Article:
PIRATES OF THE CARIBBEAN
Three Movie Hi-Def Collection
Film reviews by Gordon Justesen
Technical specs by Michael Jacobson
Johnny Depp, Geoffrey Rush, Orlando Bloom, Keira Knightley, Jonathan Pryce,
Stellan Skarsgaard, Bill Nighy, Jack Davenport, Chow Yun-Fat
Director: Gore Verbinski
Audio: Dolby Digital 5.1, PCM 5.1
Video: Anamorphic Widescreen 2.35:1
Features: See Review
Length: 462 Minutes
Release Date: September 16, 2008
best start believing in ghost stories, Miss Turner…YOU'RE IN ONE!"
It certainly was no surprise to Blu-ray aficionados that Disney's triumphant Pirates of the Caribbean trilogy would make for some of the format's best offerings. Thanks to a broad scope, vivid visual style, plenty of action, drama, comedy and just plain fun, these movies were practically crying out for high definition glory.
And it was safe to say fans weren't disappointed. Disney's Blu-ray releases opened and expanded upon their already terrific DVD offerings with more features, better video, and more dynamic audio than ever before. And if you're new to Blu-ray, as I am, now's your chance to take advantage and enjoy some of the best discs ever released.
The studio has packaged all three double disc Blu-ray releases into one terrific set. Believe me when I say that if you're looking to find out what your new high definition system can do, you can't do better than this collection, which gives you all the bells and whistles of Blu-ray and will open your eyes and ears to the next generation of home entertainment quality. These are the ones you will go to when you want to show off your system. Not to mention, the movies are a pretty good time in their own right!
The Curse of the Black Pearl
As much as I get
tired of referring to box office figures, given the recent history of the pirate
movie I don't think anyone was expecting Pirates of the Caribbean: The Curse of the Black Pearl to explode
the way it did. There was hardly any buzz prior to the movie's
release, though there certainly wasn't any negative buzz whatsoever. When it hit
theaters, people saw it, were obviously blown away, myself included, and a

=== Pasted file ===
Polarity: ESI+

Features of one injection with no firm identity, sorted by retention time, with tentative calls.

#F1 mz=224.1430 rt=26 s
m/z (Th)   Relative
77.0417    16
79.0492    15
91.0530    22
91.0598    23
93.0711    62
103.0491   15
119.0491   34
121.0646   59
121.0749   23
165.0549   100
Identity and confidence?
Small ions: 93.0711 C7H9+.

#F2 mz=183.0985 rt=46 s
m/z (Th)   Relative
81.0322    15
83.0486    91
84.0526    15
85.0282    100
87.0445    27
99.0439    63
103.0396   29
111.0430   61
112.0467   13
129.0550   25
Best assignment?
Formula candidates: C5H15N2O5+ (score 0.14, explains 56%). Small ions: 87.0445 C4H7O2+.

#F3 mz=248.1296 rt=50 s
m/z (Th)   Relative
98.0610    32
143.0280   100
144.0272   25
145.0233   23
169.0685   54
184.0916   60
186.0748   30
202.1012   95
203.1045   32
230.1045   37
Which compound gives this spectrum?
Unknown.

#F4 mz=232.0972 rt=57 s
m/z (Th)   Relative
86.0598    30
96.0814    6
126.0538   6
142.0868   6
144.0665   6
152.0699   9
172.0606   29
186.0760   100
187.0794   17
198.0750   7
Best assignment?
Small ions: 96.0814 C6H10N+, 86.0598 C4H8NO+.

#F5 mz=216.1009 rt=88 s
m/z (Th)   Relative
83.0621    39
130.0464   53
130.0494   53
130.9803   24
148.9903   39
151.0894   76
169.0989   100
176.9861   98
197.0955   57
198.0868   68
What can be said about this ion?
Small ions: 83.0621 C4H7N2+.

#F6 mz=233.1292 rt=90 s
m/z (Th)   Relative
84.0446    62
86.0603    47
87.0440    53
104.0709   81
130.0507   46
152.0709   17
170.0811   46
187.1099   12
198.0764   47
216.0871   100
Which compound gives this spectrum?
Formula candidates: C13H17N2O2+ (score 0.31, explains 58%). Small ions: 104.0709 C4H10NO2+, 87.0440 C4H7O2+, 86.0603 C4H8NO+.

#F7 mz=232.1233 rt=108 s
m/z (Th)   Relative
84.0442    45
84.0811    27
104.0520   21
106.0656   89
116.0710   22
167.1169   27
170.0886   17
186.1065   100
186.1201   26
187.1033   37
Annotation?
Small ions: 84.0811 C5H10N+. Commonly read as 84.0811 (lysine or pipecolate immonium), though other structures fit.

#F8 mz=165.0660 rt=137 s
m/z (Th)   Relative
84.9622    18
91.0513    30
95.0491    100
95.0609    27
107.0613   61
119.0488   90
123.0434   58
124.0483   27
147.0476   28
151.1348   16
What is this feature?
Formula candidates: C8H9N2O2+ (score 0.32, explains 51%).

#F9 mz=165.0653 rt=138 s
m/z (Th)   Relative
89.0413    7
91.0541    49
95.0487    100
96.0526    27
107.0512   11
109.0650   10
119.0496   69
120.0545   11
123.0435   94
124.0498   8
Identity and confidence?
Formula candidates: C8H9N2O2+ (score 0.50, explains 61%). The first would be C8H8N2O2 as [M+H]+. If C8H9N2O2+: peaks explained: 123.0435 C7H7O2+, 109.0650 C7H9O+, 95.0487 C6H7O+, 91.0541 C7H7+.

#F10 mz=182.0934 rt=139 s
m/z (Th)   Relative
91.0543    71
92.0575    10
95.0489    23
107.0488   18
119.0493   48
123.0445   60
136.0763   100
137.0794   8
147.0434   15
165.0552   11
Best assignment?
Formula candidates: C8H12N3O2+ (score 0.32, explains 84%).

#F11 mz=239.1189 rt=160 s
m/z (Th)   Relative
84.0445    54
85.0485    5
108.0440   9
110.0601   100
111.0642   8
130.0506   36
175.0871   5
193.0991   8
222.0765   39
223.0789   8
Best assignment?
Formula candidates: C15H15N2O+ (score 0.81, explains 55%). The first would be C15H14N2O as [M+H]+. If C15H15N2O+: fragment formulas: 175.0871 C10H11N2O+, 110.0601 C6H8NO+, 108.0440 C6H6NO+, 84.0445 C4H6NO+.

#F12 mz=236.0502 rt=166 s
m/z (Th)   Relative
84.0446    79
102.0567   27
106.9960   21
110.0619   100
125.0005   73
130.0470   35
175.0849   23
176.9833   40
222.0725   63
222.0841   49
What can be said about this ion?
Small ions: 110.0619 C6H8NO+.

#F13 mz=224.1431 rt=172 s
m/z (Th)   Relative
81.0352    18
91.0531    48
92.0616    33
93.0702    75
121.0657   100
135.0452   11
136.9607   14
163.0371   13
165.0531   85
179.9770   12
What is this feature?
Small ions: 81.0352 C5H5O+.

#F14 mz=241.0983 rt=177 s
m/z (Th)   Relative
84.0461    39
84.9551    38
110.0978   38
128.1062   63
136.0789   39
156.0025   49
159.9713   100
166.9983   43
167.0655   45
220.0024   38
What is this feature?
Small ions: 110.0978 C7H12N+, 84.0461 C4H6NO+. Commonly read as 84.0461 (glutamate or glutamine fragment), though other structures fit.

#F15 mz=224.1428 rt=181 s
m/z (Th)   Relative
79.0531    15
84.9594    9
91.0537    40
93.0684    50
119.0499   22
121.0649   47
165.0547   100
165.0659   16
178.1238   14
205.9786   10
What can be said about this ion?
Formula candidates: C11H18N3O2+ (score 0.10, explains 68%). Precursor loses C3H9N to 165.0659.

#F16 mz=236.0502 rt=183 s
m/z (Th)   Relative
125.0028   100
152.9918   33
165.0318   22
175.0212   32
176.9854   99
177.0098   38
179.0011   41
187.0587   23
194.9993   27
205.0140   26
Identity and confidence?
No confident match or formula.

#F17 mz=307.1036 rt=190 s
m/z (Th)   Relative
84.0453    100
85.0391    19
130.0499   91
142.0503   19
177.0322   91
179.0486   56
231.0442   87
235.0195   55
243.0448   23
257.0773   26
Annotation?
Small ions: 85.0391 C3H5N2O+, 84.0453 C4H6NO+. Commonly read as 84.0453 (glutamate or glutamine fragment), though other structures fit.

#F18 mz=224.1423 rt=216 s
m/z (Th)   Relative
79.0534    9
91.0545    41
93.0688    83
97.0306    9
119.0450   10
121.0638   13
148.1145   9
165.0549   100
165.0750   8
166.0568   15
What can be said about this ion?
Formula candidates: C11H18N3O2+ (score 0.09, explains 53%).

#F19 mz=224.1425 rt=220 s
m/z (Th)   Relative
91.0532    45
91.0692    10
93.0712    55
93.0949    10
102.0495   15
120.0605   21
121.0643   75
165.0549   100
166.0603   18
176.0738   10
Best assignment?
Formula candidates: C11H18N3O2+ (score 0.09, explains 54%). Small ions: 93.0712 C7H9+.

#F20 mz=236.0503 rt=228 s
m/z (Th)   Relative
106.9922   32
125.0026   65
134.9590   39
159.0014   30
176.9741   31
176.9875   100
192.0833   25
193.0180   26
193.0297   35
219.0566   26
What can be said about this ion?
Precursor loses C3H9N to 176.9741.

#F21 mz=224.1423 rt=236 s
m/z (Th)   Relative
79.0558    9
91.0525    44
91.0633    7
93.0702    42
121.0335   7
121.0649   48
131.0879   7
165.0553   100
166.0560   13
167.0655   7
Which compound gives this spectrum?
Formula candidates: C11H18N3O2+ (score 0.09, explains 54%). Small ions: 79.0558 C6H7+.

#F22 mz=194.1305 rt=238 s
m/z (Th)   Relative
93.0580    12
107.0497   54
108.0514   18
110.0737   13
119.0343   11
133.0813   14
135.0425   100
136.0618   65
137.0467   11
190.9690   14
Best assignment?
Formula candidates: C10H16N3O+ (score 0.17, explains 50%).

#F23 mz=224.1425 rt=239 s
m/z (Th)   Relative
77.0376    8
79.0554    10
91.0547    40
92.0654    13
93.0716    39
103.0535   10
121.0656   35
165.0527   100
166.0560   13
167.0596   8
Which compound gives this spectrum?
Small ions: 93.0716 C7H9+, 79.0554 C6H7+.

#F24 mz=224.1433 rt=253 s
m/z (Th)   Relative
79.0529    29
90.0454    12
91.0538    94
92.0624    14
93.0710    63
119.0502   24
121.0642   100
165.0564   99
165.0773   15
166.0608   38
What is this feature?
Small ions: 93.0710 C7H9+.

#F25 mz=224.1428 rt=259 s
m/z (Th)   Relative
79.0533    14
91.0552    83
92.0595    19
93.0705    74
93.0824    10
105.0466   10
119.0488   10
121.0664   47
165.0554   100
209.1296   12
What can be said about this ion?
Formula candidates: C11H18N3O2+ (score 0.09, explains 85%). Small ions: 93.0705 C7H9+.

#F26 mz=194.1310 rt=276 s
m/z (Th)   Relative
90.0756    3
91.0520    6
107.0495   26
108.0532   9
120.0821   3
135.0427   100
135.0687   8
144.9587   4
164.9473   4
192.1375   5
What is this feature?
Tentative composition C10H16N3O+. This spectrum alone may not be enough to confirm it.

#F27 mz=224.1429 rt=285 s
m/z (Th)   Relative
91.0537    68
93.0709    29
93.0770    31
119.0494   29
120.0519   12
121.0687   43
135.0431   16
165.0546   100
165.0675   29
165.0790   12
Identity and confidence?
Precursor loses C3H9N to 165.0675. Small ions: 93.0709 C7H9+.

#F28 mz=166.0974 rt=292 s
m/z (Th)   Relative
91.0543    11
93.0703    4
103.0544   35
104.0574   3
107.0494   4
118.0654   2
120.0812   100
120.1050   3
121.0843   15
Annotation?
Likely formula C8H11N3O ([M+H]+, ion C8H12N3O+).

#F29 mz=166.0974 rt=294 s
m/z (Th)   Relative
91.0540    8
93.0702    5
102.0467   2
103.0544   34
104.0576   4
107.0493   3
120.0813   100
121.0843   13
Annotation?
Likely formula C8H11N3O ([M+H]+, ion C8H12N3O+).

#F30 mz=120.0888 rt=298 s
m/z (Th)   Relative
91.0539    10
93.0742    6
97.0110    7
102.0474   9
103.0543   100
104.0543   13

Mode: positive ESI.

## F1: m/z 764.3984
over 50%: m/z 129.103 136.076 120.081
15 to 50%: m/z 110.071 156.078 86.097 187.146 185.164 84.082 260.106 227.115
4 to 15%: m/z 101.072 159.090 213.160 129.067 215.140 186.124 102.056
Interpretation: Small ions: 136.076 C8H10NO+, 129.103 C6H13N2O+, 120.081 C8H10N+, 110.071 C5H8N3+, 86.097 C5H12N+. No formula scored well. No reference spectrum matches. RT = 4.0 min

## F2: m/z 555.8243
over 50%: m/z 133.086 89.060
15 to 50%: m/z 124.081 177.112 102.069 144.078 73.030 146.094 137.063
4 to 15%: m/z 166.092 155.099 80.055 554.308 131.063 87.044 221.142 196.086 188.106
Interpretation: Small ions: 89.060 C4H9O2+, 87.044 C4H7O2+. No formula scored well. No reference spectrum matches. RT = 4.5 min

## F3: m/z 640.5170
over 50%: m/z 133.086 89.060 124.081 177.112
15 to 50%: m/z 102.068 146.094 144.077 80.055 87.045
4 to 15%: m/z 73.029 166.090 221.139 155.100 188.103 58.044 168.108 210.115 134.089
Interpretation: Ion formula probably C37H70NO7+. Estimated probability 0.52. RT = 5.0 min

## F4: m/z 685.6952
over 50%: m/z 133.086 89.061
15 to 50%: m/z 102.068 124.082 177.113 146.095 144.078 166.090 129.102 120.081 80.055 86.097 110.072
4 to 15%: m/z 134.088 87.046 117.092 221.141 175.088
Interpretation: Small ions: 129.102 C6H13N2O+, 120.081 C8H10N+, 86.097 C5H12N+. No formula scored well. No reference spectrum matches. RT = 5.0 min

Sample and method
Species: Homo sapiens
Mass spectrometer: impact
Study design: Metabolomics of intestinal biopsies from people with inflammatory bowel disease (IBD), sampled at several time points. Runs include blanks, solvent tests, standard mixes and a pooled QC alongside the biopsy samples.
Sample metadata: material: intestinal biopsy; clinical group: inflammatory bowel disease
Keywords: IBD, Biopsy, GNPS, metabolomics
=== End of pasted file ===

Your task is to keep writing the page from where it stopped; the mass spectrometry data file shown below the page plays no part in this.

strong word of mouth helped it become one of the top hits of the year, and it
deserves to be such.
Any movie can
manage to make loads of money, and still not add up to anything significant, as
is the case with many movies of that stature. But Pirates
of the Caribbean falls into that rare territory of a huge blockbuster that
is very capable of delivering in terms of all around quality. Producer Jerry
Bruckheimer and director Gore Verbinski, who previously helmed The Ring, have combined talents to bring the screen a remarkably
entertaining adventure, which delivers top of the line quality in the categories
of story, action, and visual effects.
The movie, based on
the longtime Disney theme park attraction, is in the tradition of a good
old-fashioned Saturday Matinee entertainment, the best of its type since the Indiana
Jones movies. The movie opens on the town of Port Royal, where the elegantly
beautiful Elizabeth Swann (Keira Knightley) is being pressured by her father,
Governor Weatherby Swann (Jonathan Pryce), to consider accepting an expected
proposal from the recently promoted Commodore Norrington (Jack Davenport).
Despite respecting her father's request, Elizabeth has secretly had her eye on
young Will Turner (Orlando Bloom) the town blacksmith.
Enter the arrival
of Captain Jack Sparrow, played by Johnny Depp in one of those brilliantly
unconventional performances that seems to take on a life of its own. Sparrow
claims to be a noteworthy and smart pirate, but you wouldn't be able to tell by
his unorthodox behavior and odd movements which may suggest that he has a taste
for endless rum. Intending on commandeering another vessel, after the sinking of
his previous one, Sparrow is marked by both the Royal Navy and be Will, both of
whom don't take a liking to pirates.
It isn't too long
before a much feared clan of pirates, the crew of the Black Pearl; a sort of
urban legend in Port Royal. When Elizabeth is immediately kidnapped by the
vicious captain of the ship, Barbossa (Geoffrey Rush), Will is determined to
rescue her. There is a catch, though, as he will need Sparrow's help, since it
turns out he claims to know more about the Black Pearl than anyone.
explains to Elizabeth why he and the crew have such a huge interest in her. They
need her because she happens to have a gold medallion in her possession,
something she was given as a little girl. The gold piece is actually part of an
ancient treasure, and it needs to be complete with this last piece. As it turns
out, in a remarkable scene of discovery, Barbossa and the crew of the Black